At the same time, an equivalent amount of resources, energy and commitment must be devoted to another vitally important objective: the extension of the IAEA's full scope safeguards regime to include States which currently have no full-scope safeguard agreement with the Agency. Towards establishing a cogent safeguard edifice we encounter a pertinent consideration and question, namely, why are members already covered by full-scope safeguard agreements subjected to more stringent and rigorous measures while those who are outside of this regime become exempted? In the Middle East this becomes a clear-cut case. Additional protocols are required from States, already members of the NPT, who have subjected their nuclear activities to full-scope IAEA safeguards, while Israel's nuclear threat and capability remains outside of these endeavors and stringent international safeguard measures. During the process of negotiating the protocol, questions were raised concerning the broad definition of "site", environmental sampling and industrial protection.
In the Middle East there persists a massive imbalance in the nuclear equation and in the extent of the safeguards commitments undertaken by States of the region. While the 93+2 experience demonstrated in the most positive ways that where there is a will there is a way, the experience of the Middle East demonstrates the lack of goodwill on the part of Israel. Indeed, looking at the successful way in which the Agency and its Member States have, in recent years, dealt with a number of challenges to the safeguards regime and to nuclear non-proliferation in general, it would seem that in the case of Israel there unfortunately exists an instance to turn a blind eye and a deaf ear to the need to subject all its nuclear facilities under the full scope safeguard mechanism of the IAEA.
Israel's record on nuclear proliferation is representing a direct challenge to the credibility of the safeguards regime. This situation should have generated a quick and determined action on behalf of the international community.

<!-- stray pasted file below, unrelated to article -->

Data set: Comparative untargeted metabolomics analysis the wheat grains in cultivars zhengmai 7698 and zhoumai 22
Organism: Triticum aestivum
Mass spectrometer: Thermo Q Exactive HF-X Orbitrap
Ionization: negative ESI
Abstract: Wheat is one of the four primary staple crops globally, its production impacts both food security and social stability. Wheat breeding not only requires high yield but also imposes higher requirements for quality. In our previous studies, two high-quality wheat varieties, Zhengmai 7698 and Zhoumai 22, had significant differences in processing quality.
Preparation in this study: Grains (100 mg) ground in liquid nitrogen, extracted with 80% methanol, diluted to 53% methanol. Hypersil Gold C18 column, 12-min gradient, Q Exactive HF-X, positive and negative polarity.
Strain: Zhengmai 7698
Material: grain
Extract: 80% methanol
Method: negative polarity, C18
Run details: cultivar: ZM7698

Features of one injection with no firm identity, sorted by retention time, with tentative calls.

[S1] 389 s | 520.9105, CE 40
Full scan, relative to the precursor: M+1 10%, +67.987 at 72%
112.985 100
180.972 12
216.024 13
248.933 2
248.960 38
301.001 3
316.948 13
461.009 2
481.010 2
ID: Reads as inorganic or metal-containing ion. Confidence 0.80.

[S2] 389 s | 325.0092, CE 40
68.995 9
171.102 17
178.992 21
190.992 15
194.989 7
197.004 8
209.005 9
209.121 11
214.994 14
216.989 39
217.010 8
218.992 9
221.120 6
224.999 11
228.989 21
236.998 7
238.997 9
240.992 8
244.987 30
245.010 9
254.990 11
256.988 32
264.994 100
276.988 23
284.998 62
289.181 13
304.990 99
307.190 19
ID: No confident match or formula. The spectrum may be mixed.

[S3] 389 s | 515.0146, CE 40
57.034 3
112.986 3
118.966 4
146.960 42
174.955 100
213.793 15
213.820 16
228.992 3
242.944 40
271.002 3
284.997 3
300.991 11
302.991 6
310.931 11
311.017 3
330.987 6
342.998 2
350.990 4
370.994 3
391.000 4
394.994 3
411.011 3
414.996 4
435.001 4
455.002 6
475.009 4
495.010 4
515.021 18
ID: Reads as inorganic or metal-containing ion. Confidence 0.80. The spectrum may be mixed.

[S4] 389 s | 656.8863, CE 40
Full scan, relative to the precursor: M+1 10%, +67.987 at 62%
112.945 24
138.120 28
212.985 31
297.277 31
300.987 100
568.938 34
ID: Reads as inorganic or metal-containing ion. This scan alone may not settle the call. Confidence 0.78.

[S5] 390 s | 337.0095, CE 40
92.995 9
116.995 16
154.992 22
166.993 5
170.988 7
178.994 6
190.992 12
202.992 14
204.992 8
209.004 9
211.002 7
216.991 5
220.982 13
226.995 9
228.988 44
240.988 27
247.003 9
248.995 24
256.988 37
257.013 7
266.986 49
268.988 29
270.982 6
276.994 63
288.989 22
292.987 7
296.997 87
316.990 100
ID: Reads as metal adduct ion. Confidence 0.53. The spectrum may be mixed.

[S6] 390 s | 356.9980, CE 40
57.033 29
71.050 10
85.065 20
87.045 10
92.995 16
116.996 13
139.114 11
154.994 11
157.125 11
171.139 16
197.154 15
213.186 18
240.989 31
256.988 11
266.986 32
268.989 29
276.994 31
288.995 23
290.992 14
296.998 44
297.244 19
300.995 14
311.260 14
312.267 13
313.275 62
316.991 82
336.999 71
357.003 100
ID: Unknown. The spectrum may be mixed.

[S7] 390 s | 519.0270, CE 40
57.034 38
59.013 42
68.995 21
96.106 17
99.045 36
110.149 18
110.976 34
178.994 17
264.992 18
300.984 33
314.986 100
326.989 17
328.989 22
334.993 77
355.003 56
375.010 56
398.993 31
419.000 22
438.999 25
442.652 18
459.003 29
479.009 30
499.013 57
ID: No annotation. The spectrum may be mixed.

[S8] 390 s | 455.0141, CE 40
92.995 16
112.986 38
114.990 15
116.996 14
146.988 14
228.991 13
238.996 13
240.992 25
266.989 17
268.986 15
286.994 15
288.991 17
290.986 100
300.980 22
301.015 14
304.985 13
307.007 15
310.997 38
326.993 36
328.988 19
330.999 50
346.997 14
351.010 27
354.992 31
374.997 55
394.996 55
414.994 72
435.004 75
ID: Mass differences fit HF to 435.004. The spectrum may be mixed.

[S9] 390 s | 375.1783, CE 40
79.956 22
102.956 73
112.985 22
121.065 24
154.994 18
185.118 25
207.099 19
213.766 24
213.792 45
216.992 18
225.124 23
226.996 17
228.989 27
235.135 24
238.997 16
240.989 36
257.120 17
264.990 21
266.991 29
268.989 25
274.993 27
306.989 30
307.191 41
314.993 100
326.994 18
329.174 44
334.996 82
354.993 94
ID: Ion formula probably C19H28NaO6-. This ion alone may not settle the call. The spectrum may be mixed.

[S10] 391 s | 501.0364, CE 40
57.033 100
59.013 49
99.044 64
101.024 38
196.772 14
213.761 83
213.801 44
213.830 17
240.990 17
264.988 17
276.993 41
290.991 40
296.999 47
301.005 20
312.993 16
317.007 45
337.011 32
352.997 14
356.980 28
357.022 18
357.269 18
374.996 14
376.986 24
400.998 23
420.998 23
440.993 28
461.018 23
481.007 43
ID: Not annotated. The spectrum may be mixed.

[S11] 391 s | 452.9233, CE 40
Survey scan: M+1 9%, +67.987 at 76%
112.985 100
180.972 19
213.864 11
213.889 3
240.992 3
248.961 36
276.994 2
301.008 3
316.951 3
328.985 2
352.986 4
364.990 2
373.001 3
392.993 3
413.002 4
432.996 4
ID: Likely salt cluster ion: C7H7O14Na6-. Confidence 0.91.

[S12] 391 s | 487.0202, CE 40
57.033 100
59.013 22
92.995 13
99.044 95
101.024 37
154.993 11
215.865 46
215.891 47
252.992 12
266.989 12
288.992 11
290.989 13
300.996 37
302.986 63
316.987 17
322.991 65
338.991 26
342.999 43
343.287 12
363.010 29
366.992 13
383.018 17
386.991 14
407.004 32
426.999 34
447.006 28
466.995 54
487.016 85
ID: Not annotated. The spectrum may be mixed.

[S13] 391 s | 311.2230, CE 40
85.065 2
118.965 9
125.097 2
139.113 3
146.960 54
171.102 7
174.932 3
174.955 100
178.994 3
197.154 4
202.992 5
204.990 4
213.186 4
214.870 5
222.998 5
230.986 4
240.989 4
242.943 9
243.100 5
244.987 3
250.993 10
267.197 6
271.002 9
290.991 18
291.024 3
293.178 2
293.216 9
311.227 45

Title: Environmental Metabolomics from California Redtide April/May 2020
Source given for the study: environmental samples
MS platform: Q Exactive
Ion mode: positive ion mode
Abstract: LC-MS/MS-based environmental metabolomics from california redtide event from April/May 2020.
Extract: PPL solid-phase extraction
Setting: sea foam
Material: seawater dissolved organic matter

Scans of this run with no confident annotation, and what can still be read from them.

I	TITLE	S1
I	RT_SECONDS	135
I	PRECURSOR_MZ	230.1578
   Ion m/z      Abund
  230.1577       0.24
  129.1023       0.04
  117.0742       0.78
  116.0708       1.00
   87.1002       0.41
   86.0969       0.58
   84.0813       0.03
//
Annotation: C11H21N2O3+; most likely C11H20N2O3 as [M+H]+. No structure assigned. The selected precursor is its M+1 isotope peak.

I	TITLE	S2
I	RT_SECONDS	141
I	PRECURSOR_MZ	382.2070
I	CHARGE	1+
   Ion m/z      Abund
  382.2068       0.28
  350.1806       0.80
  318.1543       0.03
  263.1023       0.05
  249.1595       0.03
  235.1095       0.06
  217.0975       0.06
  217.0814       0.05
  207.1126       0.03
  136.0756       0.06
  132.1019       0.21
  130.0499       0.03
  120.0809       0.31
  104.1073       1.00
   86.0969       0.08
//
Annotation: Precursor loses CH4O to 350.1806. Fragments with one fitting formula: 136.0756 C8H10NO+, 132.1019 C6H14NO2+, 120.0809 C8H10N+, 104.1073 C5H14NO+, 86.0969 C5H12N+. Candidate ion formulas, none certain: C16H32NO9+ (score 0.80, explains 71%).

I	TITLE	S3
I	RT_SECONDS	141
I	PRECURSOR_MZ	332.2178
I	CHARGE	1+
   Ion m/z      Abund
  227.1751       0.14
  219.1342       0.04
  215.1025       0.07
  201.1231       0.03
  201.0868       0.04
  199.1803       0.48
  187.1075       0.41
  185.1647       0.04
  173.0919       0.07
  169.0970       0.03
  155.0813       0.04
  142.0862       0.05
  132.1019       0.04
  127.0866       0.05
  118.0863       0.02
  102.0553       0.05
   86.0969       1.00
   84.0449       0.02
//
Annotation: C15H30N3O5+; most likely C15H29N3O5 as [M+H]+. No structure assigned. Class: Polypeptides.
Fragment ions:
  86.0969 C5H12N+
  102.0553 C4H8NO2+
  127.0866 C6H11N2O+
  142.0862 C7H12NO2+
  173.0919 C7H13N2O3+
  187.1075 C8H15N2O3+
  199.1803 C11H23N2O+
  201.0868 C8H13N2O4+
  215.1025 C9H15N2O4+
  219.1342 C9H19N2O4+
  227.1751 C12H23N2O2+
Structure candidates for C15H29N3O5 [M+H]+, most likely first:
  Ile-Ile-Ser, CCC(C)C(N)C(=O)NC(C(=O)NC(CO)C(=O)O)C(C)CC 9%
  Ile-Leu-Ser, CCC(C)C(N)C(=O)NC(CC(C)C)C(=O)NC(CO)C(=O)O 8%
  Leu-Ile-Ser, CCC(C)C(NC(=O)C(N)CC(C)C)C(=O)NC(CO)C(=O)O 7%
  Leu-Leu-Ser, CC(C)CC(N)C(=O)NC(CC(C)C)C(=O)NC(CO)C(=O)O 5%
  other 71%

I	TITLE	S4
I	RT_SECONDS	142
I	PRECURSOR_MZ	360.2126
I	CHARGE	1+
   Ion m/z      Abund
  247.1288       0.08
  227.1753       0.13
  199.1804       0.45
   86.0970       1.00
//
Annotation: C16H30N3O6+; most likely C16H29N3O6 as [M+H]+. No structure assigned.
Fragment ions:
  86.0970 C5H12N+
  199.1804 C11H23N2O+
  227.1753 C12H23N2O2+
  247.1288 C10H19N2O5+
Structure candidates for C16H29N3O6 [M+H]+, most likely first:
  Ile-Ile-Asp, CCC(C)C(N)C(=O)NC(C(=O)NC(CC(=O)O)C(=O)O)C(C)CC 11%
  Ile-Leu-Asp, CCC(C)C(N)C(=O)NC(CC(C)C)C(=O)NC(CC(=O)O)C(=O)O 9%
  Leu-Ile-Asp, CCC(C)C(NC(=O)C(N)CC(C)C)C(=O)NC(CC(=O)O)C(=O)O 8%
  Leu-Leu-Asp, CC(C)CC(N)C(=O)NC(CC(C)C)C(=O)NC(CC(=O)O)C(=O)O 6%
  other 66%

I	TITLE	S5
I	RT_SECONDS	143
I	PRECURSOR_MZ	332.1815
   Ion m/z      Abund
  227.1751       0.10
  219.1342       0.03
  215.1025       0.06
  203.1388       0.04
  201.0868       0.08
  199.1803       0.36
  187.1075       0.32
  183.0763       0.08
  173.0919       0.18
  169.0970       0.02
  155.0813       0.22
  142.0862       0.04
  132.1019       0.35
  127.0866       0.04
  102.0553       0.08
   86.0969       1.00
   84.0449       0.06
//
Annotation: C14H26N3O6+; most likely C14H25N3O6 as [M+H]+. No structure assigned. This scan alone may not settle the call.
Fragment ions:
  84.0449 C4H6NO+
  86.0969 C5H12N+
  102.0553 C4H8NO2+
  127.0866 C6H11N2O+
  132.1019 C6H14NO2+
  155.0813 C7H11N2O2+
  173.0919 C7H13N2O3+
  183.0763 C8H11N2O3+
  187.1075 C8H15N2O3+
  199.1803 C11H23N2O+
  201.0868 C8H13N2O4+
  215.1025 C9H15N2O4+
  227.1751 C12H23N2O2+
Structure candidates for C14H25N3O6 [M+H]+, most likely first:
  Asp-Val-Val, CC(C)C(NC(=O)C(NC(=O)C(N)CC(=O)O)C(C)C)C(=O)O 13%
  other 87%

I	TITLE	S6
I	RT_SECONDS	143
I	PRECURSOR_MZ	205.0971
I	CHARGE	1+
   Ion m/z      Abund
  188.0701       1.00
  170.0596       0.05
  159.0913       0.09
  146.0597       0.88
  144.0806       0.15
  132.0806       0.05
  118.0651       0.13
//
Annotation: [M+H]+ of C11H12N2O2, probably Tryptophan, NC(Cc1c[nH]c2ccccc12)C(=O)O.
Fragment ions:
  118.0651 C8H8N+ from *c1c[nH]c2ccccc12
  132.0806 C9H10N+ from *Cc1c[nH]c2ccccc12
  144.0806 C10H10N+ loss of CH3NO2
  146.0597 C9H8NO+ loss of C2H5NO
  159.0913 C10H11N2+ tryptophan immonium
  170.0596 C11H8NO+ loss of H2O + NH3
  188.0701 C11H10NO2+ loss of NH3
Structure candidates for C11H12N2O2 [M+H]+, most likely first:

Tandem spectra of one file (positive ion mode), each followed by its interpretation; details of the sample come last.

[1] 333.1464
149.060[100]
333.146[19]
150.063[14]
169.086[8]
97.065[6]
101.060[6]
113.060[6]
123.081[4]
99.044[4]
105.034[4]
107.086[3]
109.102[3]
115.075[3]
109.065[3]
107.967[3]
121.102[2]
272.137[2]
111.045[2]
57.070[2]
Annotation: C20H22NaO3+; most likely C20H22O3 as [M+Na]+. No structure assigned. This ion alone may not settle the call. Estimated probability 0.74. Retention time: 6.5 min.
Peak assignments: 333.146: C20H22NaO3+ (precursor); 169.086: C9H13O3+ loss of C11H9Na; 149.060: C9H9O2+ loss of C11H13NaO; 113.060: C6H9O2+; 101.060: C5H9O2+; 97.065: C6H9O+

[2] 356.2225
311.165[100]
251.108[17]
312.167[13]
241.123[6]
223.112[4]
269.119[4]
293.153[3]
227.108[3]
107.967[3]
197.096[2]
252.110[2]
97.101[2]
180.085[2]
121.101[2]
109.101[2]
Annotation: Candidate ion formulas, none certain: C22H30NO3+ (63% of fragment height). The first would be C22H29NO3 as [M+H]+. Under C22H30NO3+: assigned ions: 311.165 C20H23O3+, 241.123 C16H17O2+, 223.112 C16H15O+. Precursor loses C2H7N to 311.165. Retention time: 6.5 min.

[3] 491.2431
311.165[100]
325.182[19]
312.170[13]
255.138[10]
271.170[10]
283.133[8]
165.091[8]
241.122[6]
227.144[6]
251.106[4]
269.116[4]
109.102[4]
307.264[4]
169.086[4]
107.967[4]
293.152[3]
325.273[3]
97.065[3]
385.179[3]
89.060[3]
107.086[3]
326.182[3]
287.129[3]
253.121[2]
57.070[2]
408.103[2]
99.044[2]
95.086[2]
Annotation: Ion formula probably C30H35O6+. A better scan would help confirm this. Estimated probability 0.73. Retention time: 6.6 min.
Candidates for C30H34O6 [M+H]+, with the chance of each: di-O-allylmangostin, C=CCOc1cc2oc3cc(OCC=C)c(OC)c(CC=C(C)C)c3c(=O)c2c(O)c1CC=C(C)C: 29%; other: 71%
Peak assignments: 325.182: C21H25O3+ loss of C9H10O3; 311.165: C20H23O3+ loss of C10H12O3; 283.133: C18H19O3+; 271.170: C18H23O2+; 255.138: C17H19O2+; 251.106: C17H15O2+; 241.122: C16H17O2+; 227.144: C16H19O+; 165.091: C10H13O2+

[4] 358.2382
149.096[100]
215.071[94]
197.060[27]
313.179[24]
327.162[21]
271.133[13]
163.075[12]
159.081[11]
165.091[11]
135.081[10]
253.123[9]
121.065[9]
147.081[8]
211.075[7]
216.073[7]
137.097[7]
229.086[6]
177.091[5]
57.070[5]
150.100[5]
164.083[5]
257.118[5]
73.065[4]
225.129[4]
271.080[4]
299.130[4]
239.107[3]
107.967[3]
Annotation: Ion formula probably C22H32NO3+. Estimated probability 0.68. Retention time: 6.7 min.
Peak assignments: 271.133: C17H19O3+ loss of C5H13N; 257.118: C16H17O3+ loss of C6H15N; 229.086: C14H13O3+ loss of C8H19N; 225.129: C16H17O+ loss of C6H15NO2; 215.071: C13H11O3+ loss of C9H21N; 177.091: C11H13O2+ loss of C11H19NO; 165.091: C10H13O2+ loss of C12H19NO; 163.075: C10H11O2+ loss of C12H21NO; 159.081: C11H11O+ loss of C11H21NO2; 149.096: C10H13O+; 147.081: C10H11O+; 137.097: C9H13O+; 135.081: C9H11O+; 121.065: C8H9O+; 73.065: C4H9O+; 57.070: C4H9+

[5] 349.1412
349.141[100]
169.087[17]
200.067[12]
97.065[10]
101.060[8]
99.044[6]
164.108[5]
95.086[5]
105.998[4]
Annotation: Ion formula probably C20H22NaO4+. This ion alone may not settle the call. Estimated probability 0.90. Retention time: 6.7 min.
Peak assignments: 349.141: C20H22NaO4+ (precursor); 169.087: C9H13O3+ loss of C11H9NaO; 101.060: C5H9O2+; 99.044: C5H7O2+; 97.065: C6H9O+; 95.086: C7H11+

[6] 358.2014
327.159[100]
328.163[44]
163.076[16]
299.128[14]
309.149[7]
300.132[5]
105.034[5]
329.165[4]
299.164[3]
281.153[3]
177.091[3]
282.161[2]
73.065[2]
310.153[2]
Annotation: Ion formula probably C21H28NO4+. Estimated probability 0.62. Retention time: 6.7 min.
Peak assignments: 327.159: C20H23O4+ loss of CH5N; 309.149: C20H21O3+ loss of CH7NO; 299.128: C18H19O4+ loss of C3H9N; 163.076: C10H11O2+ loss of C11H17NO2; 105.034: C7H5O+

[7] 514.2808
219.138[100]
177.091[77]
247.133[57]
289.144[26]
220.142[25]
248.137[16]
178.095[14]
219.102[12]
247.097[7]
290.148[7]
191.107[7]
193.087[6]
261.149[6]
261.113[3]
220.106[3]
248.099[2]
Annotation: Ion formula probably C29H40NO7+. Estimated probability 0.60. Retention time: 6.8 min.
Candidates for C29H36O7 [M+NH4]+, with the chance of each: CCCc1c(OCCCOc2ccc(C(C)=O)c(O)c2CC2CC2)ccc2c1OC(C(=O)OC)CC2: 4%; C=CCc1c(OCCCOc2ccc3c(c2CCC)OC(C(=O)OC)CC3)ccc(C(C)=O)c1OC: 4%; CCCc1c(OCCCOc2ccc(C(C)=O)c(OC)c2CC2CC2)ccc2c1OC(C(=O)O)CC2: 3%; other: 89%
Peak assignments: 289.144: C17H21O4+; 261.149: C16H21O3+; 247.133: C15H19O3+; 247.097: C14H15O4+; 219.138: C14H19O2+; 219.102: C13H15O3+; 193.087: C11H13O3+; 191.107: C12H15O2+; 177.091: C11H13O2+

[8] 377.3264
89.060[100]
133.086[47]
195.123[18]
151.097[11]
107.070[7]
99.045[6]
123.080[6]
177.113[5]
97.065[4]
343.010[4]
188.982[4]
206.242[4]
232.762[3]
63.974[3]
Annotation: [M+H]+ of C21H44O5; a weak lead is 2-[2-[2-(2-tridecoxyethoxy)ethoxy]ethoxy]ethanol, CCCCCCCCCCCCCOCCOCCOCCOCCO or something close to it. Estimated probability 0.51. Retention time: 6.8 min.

Egypt is of the view that the IAEA's enhanced and improved safeguards regime places an obligation on its Member States, and particularly the initiators and driving forces behind the 93+2 programme, to demonstrate their commitment to this regime and to its comprehensive and effective enforcement. In this context, through a
recommendation of this PrepOom. the 2000 Review Conference is requested to adopt a decision urging the application of the enhanced safeguards regime to full scope safeguards agreements. and urging those States which have concluded onlv partial safeguards agreements with the IAEA to take all necessary steos towards concluding full scope agreements. as a means towards enhancing the non-proliferation regime and creating a more vigorous safeguards regime .
Egypt's commitment to the establishment of a Nuclear Weapon Free Zone in the Middle East is unwavering. It was at the request of Egypt and Iran that the item "Establishment of nuclear-weapon4ree zone in the Middle East was first inscribed on the agenda of the General Assembly in 1974. Since that date, the General Assembly has annually adopted a resolution, by consensus since 1980, on this matter. Through the years, Egypt continued to play a consistently leading role in promoting the objective of ridding the Middle East of nuclear weapons together with their threat.
As a State Party to the NPT and a signatory to the African Nuclear Weapon Free Zone Treaty, Egypt has clearly and unambiguously demonstrated its rejection of the nuclear option which it considers as representing a major threat to humanity and to peace and security in the Middle East. All countries in the Middle East have acceded to the NPT except Israel. Israel chooses to remain outside the NPT thereby perpetuating a dangerous imbalance in the region.